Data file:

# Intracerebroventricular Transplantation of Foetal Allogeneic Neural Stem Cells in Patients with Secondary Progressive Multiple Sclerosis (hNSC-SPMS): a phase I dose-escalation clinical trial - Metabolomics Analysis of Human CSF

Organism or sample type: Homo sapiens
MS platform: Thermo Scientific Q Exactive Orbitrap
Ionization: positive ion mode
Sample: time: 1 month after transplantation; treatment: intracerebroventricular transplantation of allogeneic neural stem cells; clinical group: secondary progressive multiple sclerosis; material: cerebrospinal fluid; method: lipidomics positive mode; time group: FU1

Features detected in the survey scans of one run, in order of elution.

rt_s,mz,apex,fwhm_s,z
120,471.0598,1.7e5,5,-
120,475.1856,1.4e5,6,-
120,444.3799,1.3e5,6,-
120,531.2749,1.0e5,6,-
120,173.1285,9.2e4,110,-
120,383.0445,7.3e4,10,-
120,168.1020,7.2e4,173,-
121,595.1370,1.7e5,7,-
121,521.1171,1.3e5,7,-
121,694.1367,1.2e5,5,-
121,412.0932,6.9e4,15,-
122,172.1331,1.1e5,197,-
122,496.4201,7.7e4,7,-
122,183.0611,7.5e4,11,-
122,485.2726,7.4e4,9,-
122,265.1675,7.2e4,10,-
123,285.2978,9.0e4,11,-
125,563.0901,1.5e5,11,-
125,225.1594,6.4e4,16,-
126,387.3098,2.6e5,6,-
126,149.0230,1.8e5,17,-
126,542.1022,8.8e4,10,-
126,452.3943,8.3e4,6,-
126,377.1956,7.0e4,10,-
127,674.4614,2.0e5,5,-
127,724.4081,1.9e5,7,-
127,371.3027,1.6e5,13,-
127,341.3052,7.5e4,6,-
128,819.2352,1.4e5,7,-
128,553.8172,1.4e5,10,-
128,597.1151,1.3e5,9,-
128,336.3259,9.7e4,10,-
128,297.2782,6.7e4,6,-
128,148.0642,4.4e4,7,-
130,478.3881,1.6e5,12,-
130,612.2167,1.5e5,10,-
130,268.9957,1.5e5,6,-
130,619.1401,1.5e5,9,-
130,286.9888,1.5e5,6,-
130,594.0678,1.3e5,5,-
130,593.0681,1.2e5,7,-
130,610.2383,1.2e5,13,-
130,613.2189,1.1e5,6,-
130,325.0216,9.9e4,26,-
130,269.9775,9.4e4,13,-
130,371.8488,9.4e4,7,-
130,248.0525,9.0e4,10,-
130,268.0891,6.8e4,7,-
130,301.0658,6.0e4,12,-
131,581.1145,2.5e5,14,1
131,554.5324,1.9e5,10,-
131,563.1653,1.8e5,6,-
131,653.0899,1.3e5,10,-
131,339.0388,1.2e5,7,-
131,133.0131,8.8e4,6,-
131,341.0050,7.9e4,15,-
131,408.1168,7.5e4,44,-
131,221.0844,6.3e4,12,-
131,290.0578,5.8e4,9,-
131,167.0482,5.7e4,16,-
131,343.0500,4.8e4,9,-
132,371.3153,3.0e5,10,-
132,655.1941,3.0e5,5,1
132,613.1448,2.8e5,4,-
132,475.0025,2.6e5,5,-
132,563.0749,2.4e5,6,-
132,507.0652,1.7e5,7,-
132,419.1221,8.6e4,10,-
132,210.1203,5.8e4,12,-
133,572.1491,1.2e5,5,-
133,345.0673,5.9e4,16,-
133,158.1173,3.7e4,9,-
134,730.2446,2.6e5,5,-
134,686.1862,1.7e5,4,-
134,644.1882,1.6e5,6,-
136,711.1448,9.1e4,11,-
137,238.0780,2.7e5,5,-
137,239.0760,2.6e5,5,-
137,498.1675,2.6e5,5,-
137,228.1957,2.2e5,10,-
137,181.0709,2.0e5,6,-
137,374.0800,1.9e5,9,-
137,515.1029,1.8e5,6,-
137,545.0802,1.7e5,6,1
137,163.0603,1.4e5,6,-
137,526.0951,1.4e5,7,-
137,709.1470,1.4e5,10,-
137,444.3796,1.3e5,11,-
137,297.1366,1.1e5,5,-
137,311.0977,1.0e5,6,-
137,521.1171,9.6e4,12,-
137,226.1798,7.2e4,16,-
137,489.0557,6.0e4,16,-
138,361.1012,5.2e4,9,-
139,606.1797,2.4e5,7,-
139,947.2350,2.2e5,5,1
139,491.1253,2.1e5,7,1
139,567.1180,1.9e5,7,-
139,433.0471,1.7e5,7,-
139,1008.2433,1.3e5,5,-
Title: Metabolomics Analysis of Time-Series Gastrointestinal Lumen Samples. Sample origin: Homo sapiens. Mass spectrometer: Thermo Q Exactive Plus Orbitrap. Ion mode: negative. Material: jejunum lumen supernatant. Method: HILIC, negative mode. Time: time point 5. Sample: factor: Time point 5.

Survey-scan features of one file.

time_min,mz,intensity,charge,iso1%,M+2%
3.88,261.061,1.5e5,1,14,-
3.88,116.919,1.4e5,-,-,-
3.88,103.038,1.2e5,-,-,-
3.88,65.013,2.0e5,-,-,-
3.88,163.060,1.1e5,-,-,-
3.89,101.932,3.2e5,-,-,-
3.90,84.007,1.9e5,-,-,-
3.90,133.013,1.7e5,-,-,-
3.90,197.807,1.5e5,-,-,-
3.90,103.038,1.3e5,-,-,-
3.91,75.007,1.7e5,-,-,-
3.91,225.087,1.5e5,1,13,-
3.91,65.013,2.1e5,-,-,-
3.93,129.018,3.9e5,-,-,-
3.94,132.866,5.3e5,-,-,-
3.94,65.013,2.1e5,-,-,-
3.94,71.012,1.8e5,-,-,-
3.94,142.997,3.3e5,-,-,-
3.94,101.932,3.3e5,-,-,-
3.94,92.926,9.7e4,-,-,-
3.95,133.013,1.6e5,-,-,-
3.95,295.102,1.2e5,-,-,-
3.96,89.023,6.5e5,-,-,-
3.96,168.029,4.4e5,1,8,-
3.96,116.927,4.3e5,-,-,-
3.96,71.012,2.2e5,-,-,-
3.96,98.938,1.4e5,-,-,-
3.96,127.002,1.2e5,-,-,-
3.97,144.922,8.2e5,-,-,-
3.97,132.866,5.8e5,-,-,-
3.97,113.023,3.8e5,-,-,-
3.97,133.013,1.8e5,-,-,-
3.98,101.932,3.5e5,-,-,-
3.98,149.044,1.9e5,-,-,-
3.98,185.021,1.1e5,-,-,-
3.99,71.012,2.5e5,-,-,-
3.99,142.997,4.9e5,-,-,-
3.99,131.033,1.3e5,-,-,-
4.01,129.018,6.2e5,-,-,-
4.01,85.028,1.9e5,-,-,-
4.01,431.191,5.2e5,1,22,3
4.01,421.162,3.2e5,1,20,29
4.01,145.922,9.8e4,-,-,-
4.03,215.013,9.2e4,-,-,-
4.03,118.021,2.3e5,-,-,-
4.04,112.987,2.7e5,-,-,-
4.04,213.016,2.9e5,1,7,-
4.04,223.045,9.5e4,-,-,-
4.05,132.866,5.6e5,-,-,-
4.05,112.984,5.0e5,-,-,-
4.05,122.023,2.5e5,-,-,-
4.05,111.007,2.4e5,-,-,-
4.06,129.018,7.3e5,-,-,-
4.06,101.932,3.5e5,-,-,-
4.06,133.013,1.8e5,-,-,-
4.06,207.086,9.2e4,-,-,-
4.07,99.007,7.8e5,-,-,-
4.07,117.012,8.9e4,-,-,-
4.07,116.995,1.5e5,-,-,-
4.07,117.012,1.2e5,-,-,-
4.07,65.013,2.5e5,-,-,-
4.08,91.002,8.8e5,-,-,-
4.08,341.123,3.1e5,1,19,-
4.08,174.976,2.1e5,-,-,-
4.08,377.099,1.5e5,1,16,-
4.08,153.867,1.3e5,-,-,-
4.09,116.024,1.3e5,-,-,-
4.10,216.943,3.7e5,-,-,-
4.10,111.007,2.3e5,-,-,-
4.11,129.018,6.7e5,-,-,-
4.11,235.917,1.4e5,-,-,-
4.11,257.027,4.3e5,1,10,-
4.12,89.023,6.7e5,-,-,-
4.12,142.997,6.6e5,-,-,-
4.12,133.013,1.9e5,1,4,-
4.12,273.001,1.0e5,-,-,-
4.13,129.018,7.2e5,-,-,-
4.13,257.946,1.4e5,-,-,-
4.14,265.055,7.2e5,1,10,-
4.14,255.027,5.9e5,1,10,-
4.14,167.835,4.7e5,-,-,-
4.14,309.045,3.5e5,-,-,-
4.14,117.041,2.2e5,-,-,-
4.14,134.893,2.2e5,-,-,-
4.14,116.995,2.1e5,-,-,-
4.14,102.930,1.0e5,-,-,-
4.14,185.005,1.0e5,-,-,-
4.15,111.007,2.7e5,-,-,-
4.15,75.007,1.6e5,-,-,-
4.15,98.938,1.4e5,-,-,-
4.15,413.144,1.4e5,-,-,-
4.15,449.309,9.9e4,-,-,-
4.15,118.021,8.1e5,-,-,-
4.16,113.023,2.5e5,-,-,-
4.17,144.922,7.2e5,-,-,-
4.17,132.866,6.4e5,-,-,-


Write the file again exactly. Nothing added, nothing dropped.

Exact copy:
# Intracerebroventricular Transplantation of Foetal Allogeneic Neural Stem Cells in Patients with Secondary Progressive Multiple Sclerosis (hNSC-SPMS): a phase I dose-escalation clinical trial - Metabolomics Analysis of Human CSF

Organism or sample type: Homo sapiens
MS platform: Thermo Scientific Q Exactive Orbitrap
Ionization: positive ion mode
Sample: time: 1 month after transplantation; treatment: intracerebroventricular transplantation of allogeneic neural stem cells; clinical group: secondary progressive multiple sclerosis; material: cerebrospinal fluid; method: lipidomics positive mode; time group: FU1

Features detected in the survey scans of one run, in order of elution.

rt_s,mz,apex,fwhm_s,z
120,471.0598,1.7e5,5,-
120,475.1856,1.4e5,6,-
120,444.3799,1.3e5,6,-
120,531.2749,1.0e5,6,-
120,173.1285,9.2e4,110,-
120,383.0445,7.3e4,10,-
120,168.1020,7.2e4,173,-
121,595.1370,1.7e5,7,-
121,521.1171,1.3e5,7,-
121,694.1367,1.2e5,5,-
121,412.0932,6.9e4,15,-
122,172.1331,1.1e5,197,-
122,496.4201,7.7e4,7,-
122,183.0611,7.5e4,11,-
122,485.2726,7.4e4,9,-
122,265.1675,7.2e4,10,-
123,285.2978,9.0e4,11,-
125,563.0901,1.5e5,11,-
125,225.1594,6.4e4,16,-
126,387.3098,2.6e5,6,-
126,149.0230,1.8e5,17,-
126,542.1022,8.8e4,10,-
126,452.3943,8.3e4,6,-
126,377.1956,7.0e4,10,-
127,674.4614,2.0e5,5,-
127,724.4081,1.9e5,7,-
127,371.3027,1.6e5,13,-
127,341.3052,7.5e4,6,-
128,819.2352,1.4e5,7,-
128,553.8172,1.4e5,10,-
128,597.1151,1.3e5,9,-
128,336.3259,9.7e4,10,-
128,297.2782,6.7e4,6,-
128,148.0642,4.4e4,7,-
130,478.3881,1.6e5,12,-
130,612.2167,1.5e5,10,-
130,268.9957,1.5e5,6,-
130,619.1401,1.5e5,9,-
130,286.9888,1.5e5,6,-
130,594.0678,1.3e5,5,-
130,593.0681,1.2e5,7,-
130,610.2383,1.2e5,13,-
130,613.2189,1.1e5,6,-
130,325.0216,9.9e4,26,-
130,269.9775,9.4e4,13,-
130,371.8488,9.4e4,7,-
130,248.0525,9.0e4,10,-
130,268.0891,6.8e4,7,-
130,301.0658,6.0e4,12,-
131,581.1145,2.5e5,14,1
131,554.5324,1.9e5,10,-
131,563.1653,1.8e5,6,-
131,653.0899,1.3e5,10,-
131,339.0388,1.2e5,7,-
131,133.0131,8.8e4,6,-
131,341.0050,7.9e4,15,-
131,408.1168,7.5e4,44,-
131,221.0844,6.3e4,12,-
131,290.0578,5.8e4,9,-
131,167.0482,5.7e4,16,-
131,343.0500,4.8e4,9,-
132,371.3153,3.0e5,10,-
132,655.1941,3.0e5,5,1
132,613.1448,2.8e5,4,-
132,475.0025,2.6e5,5,-
132,563.0749,2.4e5,6,-
132,507.0652,1.7e5,7,-
132,419.1221,8.6e4,10,-
132,210.1203,5.8e4,12,-
133,572.1491,1.2e5,5,-
133,345.0673,5.9e4,16,-
133,158.1173,3.7e4,9,-
134,730.2446,2.6e5,5,-
134,686.1862,1.7e5,4,-
134,644.1882,1.6e5,6,-
136,711.1448,9.1e4,11,-
137,238.0780,2.7e5,5,-
137,239.0760,2.6e5,5,-
137,498.1675,2.6e5,5,-
137,228.1957,2.2e5,10,-
137,181.0709,2.0e5,6,-
137,374.0800,1.9e5,9,-
137,515.1029,1.8e5,6,-
137,545.0802,1.7e5,6,1
137,163.0603,1.4e5,6,-
137,526.0951,1.4e5,7,-
137,709.1470,1.4e5,10,-
137,444.3796,1.3e5,11,-
137,297.1366,1.1e5,5,-
137,311.0977,1.0e5,6,-
137,521.1171,9.6e4,12,-
137,226.1798,7.2e4,16,-
137,489.0557,6.0e4,16,-
138,361.1012,5.2e4,9,-
139,606.1797,2.4e5,7,-
139,947.2350,2.2e5,5,1
139,491.1253,2.1e5,7,1
139,567.1180,1.9e5,7,-
139,433.0471,1.7e5,7,-
139,1008.2433,1.3e5,5,-
Title: Metabolomics Analysis of Time-Series Gastrointestinal Lumen Samples. Sample origin: Homo sapiens. Mass spectrometer: Thermo Q Exactive Plus Orbitrap. Ion mode: negative. Material: jejunum lumen supernatant. Method: HILIC, negative mode. Time: time point 5. Sample: factor: Time point 5.

Survey-scan features of one file.

time_min,mz,intensity,charge,iso1%,M+2%
3.88,261.061,1.5e5,1,14,-
3.88,116.919,1.4e5,-,-,-
3.88,103.038,1.2e5,-,-,-
3.88,65.013,2.0e5,-,-,-
3.88,163.060,1.1e5,-,-,-
3.89,101.932,3.2e5,-,-,-
3.90,84.007,1.9e5,-,-,-
3.90,133.013,1.7e5,-,-,-
3.90,197.807,1.5e5,-,-,-
3.90,103.038,1.3e5,-,-,-
3.91,75.007,1.7e5,-,-,-
3.91,225.087,1.5e5,1,13,-
3.91,65.013,2.1e5,-,-,-
3.93,129.018,3.9e5,-,-,-
3.94,132.866,5.3e5,-,-,-
3.94,65.013,2.1e5,-,-,-
3.94,71.012,1.8e5,-,-,-
3.94,142.997,3.3e5,-,-,-
3.94,101.932,3.3e5,-,-,-
3.94,92.926,9.7e4,-,-,-
3.95,133.013,1.6e5,-,-,-
3.95,295.102,1.2e5,-,-,-
3.96,89.023,6.5e5,-,-,-
3.96,168.029,4.4e5,1,8,-
3.96,116.927,4.3e5,-,-,-
3.96,71.012,2.2e5,-,-,-
3.96,98.938,1.4e5,-,-,-
3.96,127.002,1.2e5,-,-,-
3.97,144.922,8.2e5,-,-,-
3.97,132.866,5.8e5,-,-,-
3.97,113.023,3.8e5,-,-,-
3.97,133.013,1.8e5,-,-,-
3.98,101.932,3.5e5,-,-,-
3.98,149.044,1.9e5,-,-,-
3.98,185.021,1.1e5,-,-,-
3.99,71.012,2.5e5,-,-,-
3.99,142.997,4.9e5,-,-,-
3.99,131.033,1.3e5,-,-,-
4.01,129.018,6.2e5,-,-,-
4.01,85.028,1.9e5,-,-,-
4.01,431.191,5.2e5,1,22,3
4.01,421.162,3.2e5,1,20,29
4.01,145.922,9.8e4,-,-,-
4.03,215.013,9.2e4,-,-,-
4.03,118.021,2.3e5,-,-,-
4.04,112.987,2.7e5,-,-,-
4.04,213.016,2.9e5,1,7,-
4.04,223.045,9.5e4,-,-,-
4.05,132.866,5.6e5,-,-,-
4.05,112.984,5.0e5,-,-,-
4.05,122.023,2.5e5,-,-,-
4.05,111.007,2.4e5,-,-,-
4.06,129.018,7.3e5,-,-,-
4.06,101.932,3.5e5,-,-,-
4.06,133.013,1.8e5,-,-,-
4.06,207.086,9.2e4,-,-,-
4.07,99.007,7.8e5,-,-,-
4.07,117.012,8.9e4,-,-,-
4.07,116.995,1.5e5,-,-,-
4.07,117.012,1.2e5,-,-,-
4.07,65.013,2.5e5,-,-,-
4.08,91.002,8.8e5,-,-,-
4.08,341.123,3.1e5,1,19,-
4.08,174.976,2.1e5,-,-,-
4.08,377.099,1.5e5,1,16,-
4.08,153.867,1.3e5,-,-,-
4.09,116.024,1.3e5,-,-,-
4.10,216.943,3.7e5,-,-,-
4.10,111.007,2.3e5,-,-,-
4.11,129.018,6.7e5,-,-,-
4.11,235.917,1.4e5,-,-,-
4.11,257.027,4.3e5,1,10,-
4.12,89.023,6.7e5,-,-,-
4.12,142.997,6.6e5,-,-,-
4.12,133.013,1.9e5,1,4,-
4.12,273.001,1.0e5,-,-,-
4.13,129.018,7.2e5,-,-,-
4.13,257.946,1.4e5,-,-,-
4.14,265.055,7.2e5,1,10,-
4.14,255.027,5.9e5,1,10,-
4.14,167.835,4.7e5,-,-,-
4.14,309.045,3.5e5,-,-,-
4.14,117.041,2.2e5,-,-,-
4.14,134.893,2.2e5,-,-,-
4.14,116.995,2.1e5,-,-,-
4.14,102.930,1.0e5,-,-,-
4.14,185.005,1.0e5,-,-,-
4.15,111.007,2.7e5,-,-,-
4.15,75.007,1.6e5,-,-,-
4.15,98.938,1.4e5,-,-,-
4.15,413.144,1.4e5,-,-,-
4.15,449.309,9.9e4,-,-,-
4.15,118.021,8.1e5,-,-,-
4.16,113.023,2.5e5,-,-,-
4.17,144.922,7.2e5,-,-,-
4.17,132.866,6.4e5,-,-,-